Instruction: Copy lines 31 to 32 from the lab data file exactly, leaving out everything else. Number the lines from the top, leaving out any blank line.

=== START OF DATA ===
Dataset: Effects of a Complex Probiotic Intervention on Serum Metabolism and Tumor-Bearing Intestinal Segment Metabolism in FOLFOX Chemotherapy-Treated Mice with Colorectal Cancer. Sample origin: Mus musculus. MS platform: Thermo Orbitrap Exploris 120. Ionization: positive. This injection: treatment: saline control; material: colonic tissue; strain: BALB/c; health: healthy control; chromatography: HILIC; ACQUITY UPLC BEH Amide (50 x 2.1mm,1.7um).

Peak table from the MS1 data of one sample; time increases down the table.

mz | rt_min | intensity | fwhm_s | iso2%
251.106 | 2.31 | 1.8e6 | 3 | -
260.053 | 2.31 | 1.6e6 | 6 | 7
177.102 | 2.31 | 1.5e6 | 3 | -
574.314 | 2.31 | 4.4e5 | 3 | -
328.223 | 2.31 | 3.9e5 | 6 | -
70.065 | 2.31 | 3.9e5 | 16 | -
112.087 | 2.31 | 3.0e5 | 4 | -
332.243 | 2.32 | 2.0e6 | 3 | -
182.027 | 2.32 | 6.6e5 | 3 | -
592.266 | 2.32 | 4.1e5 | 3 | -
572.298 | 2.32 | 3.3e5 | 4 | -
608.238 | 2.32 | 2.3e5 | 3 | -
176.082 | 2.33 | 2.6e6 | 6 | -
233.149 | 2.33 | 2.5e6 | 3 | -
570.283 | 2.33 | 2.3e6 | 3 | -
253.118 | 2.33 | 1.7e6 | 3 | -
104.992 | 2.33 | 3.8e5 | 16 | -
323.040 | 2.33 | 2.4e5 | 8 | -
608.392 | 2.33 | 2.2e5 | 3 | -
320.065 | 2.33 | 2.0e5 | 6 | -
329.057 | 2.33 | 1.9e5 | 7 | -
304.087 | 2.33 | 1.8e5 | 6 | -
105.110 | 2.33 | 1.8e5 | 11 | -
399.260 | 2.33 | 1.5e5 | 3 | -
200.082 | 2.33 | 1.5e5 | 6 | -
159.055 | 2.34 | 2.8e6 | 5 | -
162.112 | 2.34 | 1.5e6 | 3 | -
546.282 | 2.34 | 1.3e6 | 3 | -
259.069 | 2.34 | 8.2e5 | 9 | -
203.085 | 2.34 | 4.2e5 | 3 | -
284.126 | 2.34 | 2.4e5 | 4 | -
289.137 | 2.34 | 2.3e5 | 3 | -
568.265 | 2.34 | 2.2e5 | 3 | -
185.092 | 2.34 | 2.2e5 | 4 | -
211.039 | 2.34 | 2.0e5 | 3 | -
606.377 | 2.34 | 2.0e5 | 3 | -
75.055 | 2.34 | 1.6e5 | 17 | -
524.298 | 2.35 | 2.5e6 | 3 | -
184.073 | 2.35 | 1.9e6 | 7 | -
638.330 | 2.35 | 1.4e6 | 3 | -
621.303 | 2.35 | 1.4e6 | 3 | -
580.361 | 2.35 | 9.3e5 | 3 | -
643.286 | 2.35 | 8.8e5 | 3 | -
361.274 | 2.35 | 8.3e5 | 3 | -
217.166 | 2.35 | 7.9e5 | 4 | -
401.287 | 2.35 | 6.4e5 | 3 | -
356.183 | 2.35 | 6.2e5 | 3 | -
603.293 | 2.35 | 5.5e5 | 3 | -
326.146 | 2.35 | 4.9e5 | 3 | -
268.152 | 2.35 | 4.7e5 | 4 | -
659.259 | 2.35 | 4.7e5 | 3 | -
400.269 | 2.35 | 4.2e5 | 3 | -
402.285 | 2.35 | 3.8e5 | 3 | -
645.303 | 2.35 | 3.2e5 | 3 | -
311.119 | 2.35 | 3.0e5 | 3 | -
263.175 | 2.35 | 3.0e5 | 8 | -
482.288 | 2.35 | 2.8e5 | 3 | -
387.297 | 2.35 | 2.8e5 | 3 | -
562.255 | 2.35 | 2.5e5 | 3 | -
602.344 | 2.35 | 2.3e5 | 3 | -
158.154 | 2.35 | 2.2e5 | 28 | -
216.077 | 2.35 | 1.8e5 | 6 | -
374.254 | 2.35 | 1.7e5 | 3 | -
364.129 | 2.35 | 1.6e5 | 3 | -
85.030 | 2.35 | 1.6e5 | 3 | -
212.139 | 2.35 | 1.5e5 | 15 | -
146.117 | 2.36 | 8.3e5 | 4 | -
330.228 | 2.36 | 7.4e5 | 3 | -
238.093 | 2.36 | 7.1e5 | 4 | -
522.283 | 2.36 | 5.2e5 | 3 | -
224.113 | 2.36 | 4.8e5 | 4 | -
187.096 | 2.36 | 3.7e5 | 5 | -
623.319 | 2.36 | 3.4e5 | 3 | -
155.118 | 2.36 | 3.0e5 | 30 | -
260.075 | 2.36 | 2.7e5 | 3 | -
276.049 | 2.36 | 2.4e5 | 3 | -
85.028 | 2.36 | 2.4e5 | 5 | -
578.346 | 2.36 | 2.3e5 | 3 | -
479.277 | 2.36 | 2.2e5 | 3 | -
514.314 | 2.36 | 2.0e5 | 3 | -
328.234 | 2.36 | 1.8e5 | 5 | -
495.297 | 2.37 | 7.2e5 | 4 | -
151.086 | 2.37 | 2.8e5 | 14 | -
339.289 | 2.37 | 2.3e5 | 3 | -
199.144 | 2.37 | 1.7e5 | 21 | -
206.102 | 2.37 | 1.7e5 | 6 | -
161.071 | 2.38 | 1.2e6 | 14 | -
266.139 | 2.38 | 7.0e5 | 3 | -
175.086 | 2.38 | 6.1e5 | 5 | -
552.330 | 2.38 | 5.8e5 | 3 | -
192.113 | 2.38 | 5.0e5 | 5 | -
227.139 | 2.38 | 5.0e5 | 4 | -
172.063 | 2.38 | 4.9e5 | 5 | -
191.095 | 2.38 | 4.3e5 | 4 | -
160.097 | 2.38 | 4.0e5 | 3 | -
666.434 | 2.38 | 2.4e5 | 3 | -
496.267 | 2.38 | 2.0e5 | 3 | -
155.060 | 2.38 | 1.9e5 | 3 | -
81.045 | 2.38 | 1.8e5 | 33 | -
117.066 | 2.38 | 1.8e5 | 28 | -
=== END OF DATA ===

546.282 | 2.34 | 1.3e6 | 3 | -
259.069 | 2.34 | 8.2e5 | 9 | -